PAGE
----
where A is a pendant weak acid group; Ar is an aromatic group, preferably a phenyl group; L is a leaving group, preferably a halide group, more preferably a chloride group; and Nu is the nucleophile.
In another example of adding cationic functionality to an already prepared polymer, a polymer backbone that contains pendant acid groups and a tertiary amine or a sulfide can be post-reacted with an alkylating reagent such as an alkyl halide to form a polymer that contains acid groups and strong cationic groups:
where RL is an alkylating reagent.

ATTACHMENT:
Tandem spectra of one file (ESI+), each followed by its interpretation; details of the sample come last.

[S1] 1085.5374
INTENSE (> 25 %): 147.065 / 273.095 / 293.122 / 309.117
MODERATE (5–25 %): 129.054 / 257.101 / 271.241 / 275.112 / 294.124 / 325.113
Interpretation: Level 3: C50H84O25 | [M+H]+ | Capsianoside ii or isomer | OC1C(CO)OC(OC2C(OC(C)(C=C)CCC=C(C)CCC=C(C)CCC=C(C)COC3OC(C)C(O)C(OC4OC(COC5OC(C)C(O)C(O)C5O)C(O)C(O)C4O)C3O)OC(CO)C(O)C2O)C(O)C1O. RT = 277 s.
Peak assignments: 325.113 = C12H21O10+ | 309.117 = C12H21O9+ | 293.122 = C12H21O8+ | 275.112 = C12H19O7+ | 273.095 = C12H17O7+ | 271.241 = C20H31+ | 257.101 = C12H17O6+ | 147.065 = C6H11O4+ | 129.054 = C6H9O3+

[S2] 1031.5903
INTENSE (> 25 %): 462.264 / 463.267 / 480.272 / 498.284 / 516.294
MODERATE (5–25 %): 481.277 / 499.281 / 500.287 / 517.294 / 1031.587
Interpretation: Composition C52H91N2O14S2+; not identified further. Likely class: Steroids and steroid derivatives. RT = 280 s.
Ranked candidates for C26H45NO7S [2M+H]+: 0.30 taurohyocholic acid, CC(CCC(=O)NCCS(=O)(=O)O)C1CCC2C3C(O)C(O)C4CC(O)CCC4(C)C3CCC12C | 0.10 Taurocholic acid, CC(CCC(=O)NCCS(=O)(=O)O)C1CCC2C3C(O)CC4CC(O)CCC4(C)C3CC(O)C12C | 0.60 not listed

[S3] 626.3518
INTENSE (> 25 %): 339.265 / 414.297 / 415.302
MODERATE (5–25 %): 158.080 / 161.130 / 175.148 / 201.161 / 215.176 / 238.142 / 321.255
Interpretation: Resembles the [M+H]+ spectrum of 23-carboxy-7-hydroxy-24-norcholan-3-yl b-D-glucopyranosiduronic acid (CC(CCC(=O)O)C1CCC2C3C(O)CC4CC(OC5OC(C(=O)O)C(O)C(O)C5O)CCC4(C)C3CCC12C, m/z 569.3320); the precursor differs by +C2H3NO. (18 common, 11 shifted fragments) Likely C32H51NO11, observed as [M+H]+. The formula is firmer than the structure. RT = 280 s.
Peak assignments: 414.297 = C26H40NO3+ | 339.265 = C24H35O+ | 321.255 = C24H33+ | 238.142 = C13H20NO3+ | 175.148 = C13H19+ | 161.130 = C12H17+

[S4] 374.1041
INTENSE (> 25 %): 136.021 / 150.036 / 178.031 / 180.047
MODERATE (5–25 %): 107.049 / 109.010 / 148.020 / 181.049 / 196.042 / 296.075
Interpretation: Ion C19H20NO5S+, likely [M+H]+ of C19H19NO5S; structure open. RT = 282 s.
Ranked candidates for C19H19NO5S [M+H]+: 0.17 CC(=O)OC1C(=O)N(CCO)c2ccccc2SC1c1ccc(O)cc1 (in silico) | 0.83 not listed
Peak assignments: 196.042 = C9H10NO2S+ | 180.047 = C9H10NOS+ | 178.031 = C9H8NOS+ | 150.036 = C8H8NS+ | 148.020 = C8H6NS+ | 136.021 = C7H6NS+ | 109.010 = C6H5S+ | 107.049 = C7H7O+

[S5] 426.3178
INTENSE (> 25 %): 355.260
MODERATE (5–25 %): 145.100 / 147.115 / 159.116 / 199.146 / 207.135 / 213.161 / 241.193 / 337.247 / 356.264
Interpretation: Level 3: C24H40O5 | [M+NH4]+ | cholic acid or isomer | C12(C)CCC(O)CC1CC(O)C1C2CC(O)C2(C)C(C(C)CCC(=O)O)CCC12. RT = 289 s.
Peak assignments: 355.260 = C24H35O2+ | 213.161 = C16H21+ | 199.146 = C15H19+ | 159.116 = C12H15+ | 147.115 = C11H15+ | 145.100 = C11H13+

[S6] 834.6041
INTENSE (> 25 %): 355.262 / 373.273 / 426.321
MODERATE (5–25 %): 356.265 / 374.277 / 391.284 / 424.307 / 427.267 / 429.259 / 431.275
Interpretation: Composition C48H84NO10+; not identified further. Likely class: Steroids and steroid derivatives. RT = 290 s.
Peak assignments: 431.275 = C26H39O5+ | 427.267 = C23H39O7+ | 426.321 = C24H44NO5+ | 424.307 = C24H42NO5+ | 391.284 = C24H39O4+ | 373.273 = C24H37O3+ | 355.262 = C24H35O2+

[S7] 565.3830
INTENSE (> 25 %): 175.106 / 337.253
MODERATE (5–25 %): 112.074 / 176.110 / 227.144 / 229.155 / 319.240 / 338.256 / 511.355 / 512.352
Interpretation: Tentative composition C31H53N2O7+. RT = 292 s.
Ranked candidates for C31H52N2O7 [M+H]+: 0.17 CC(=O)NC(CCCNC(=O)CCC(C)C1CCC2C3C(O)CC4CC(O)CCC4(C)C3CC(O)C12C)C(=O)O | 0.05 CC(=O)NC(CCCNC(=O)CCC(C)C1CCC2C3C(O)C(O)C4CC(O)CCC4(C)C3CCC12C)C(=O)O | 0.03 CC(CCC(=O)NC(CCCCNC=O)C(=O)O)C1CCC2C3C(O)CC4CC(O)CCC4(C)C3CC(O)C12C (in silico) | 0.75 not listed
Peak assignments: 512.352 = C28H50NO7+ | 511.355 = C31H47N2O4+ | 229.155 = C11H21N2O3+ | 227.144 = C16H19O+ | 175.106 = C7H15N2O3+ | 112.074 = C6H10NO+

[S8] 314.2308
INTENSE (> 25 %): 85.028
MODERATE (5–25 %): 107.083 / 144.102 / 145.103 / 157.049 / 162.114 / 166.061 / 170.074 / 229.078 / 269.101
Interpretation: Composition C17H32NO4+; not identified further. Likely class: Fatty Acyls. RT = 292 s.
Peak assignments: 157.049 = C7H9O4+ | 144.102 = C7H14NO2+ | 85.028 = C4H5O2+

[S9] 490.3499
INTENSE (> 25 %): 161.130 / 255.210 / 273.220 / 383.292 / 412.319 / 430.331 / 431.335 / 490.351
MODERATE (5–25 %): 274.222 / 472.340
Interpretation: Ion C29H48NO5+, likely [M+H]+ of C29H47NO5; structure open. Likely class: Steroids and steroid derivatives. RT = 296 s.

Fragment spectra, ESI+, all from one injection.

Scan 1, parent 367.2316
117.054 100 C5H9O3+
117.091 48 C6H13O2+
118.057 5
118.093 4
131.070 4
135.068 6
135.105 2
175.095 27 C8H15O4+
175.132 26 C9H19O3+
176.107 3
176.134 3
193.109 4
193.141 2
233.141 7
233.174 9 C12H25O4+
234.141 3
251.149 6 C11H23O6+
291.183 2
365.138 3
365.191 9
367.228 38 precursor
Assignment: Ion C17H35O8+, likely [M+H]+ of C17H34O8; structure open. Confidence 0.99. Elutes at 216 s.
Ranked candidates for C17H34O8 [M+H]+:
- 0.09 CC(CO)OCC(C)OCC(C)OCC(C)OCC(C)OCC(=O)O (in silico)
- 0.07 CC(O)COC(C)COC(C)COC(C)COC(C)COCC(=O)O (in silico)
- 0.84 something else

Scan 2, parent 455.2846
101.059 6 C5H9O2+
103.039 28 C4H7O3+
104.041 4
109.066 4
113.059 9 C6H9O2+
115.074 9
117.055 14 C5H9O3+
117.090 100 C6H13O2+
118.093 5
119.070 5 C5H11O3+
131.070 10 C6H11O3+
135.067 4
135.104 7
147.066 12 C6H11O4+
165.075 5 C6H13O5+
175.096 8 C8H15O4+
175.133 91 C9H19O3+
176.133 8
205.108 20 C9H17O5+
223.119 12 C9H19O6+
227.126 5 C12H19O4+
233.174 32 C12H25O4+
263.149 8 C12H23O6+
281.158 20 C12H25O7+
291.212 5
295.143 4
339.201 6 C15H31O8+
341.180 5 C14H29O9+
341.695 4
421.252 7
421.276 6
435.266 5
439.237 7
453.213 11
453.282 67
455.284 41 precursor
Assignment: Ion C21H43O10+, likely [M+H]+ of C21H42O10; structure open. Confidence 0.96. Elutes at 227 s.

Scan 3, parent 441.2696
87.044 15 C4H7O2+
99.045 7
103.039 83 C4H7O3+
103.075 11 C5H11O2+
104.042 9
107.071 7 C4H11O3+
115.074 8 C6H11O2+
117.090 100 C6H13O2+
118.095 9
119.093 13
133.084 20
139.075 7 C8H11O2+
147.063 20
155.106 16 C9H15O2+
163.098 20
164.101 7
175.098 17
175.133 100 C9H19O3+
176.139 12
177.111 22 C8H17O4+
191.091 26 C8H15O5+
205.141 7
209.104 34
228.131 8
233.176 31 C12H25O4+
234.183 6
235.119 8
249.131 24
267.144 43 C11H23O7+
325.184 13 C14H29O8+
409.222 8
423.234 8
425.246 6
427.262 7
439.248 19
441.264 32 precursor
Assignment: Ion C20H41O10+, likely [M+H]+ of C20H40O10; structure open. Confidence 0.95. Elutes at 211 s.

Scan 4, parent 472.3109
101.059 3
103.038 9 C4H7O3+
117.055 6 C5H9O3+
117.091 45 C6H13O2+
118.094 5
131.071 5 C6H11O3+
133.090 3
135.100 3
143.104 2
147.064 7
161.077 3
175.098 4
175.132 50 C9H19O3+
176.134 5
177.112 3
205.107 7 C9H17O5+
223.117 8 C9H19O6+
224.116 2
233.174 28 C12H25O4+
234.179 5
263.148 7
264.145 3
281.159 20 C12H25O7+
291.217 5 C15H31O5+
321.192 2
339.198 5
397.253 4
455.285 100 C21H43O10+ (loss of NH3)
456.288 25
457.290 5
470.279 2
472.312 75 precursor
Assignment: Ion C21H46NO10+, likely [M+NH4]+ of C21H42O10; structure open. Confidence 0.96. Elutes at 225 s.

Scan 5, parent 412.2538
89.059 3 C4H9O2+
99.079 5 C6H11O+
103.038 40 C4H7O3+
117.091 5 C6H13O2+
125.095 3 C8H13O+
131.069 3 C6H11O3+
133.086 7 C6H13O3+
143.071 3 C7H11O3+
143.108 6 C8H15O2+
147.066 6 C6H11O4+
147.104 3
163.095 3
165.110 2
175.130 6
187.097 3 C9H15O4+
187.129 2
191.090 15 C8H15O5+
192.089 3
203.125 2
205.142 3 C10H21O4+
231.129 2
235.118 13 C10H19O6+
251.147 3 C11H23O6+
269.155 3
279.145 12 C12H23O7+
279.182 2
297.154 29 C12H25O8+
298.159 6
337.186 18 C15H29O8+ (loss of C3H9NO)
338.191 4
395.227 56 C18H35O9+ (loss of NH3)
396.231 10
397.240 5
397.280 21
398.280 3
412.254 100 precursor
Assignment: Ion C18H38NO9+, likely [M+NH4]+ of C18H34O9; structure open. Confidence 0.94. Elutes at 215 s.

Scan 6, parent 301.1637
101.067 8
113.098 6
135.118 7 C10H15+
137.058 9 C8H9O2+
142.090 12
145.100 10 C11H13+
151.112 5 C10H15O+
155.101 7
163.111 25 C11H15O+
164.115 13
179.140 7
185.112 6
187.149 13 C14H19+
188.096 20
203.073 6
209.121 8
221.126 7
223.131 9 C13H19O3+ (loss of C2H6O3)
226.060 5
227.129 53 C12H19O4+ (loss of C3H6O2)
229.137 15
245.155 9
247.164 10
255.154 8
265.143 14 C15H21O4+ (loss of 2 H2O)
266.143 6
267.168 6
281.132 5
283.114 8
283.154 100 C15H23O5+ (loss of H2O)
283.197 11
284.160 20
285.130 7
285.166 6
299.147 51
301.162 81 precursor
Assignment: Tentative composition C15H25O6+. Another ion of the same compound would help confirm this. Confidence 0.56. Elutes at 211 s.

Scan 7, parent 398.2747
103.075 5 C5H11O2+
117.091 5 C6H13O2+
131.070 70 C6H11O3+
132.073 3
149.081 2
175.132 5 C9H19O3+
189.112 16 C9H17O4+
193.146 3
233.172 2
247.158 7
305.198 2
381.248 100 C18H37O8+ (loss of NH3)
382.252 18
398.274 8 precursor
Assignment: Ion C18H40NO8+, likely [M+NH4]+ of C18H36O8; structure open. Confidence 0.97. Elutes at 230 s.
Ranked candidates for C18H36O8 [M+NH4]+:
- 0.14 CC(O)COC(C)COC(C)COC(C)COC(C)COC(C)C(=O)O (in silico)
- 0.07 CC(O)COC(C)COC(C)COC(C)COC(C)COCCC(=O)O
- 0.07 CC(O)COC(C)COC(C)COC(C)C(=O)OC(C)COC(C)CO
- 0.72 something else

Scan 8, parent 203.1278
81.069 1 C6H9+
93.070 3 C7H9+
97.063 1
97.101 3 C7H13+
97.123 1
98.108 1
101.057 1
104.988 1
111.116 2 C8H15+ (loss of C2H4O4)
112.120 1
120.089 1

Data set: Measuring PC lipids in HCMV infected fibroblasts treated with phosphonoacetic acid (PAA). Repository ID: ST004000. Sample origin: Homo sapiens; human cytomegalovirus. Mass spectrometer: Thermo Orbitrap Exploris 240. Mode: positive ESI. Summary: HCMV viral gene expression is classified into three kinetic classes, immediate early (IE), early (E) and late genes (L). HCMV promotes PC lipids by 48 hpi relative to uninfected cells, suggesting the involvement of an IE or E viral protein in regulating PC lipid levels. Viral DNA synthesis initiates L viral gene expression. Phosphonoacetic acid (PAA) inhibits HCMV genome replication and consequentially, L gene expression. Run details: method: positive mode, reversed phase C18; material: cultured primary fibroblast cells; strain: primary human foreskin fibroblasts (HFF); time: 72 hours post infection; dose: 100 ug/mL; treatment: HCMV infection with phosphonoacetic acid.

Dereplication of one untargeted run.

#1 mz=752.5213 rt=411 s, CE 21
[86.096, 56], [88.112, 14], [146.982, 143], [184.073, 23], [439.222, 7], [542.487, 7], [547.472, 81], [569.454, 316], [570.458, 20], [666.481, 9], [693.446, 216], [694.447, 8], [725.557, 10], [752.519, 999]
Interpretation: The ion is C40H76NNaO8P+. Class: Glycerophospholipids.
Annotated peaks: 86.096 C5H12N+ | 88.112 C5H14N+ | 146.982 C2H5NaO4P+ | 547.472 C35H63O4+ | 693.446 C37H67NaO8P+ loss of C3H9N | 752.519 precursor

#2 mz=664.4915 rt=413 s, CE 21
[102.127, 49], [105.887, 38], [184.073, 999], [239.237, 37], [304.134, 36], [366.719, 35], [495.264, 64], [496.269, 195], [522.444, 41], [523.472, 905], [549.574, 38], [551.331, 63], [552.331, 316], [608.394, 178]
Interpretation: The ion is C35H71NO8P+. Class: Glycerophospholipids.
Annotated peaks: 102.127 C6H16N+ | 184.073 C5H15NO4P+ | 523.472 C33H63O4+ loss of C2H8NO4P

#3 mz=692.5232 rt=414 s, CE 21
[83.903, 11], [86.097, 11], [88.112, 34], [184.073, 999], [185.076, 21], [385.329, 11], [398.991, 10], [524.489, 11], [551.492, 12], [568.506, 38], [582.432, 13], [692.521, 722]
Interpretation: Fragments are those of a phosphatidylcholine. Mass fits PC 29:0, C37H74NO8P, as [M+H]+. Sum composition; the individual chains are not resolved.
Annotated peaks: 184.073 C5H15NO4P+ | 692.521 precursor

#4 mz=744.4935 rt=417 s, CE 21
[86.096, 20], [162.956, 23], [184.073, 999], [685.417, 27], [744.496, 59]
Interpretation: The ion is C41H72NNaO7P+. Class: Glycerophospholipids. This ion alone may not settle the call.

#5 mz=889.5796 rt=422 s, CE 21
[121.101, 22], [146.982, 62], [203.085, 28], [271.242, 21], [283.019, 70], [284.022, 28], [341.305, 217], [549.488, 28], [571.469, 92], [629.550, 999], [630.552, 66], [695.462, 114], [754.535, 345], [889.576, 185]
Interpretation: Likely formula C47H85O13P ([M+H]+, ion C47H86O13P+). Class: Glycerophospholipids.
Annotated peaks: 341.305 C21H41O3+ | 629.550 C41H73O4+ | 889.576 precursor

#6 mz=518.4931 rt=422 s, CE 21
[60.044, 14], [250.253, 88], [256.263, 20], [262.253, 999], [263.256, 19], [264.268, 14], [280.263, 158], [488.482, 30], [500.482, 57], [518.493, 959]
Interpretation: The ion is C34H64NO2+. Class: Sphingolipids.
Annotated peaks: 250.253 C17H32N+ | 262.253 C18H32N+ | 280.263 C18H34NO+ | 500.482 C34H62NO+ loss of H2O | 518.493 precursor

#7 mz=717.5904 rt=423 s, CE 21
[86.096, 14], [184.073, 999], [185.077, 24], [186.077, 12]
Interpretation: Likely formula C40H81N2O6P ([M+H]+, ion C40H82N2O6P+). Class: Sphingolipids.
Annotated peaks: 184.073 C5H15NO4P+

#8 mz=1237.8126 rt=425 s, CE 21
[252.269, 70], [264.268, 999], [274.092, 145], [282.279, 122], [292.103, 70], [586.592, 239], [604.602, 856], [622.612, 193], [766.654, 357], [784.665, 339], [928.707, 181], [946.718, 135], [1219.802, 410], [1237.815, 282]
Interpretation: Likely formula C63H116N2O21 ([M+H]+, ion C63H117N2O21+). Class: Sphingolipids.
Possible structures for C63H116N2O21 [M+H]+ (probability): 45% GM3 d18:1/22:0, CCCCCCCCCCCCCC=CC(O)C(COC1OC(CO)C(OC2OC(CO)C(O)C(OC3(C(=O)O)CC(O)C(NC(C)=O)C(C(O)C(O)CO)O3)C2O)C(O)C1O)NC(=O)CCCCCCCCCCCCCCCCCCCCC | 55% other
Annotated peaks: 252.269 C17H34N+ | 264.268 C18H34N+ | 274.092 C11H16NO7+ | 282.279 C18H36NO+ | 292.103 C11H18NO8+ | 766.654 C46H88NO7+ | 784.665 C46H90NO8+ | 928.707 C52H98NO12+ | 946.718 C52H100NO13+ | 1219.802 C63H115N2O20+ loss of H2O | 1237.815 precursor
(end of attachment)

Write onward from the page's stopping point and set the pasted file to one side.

Examples of non-interfering polymerizable monomers include acrylates such as methyl acrylate, ethyl acrylate, butyl acrylate, 2-ethylhexyl acrylate, 2-hydroxyethyl acrylate, 2-hydroxypropyl acrylate, glycidyl acrylate, and allyl acrylate; methacrylates such as methyl methacrylate, ethyl methacrylate, butyl methacrylate, allyl methacrylate, glycidyl methacrylate, 2-hydroxyethyl methacrylate, polypropylene glycol monomethacrylate, and 2-hydroxypropyl methacrylate; alkenyl aromatic hydrocarbons such as 4-methacryloxy-2-hydroxy-benzophenone, 2-(2′-hydroxy-5-methacrylyloxyethylphenyl)-2H-benzotriazole; and an alkenyl aromatic hydrocarbon, or C1-C4 alkyl- or alkenyl-substituted styrenes, preferably styrene, α-methylstyrene, vinyltoluene, and vinylbenzyl chloride. Other examples of non-interfering species C3-C18-perfluoroalkyl methacrylates such as 2-(perfluorooctyl)ethyl methacrylate; C3-C18-perfluoroalkyl acrylates such as 2-[ethyl[(heptadecafluorooctyl)-sulfonyl]amino]ethyl 2-propenoate; and C3-C18-perfluoroalkyl vinylbenzenes. (See U.S. Pat. No. 4,929,666, column 4, lines 54 to 68, and column 5, lines I to 30.).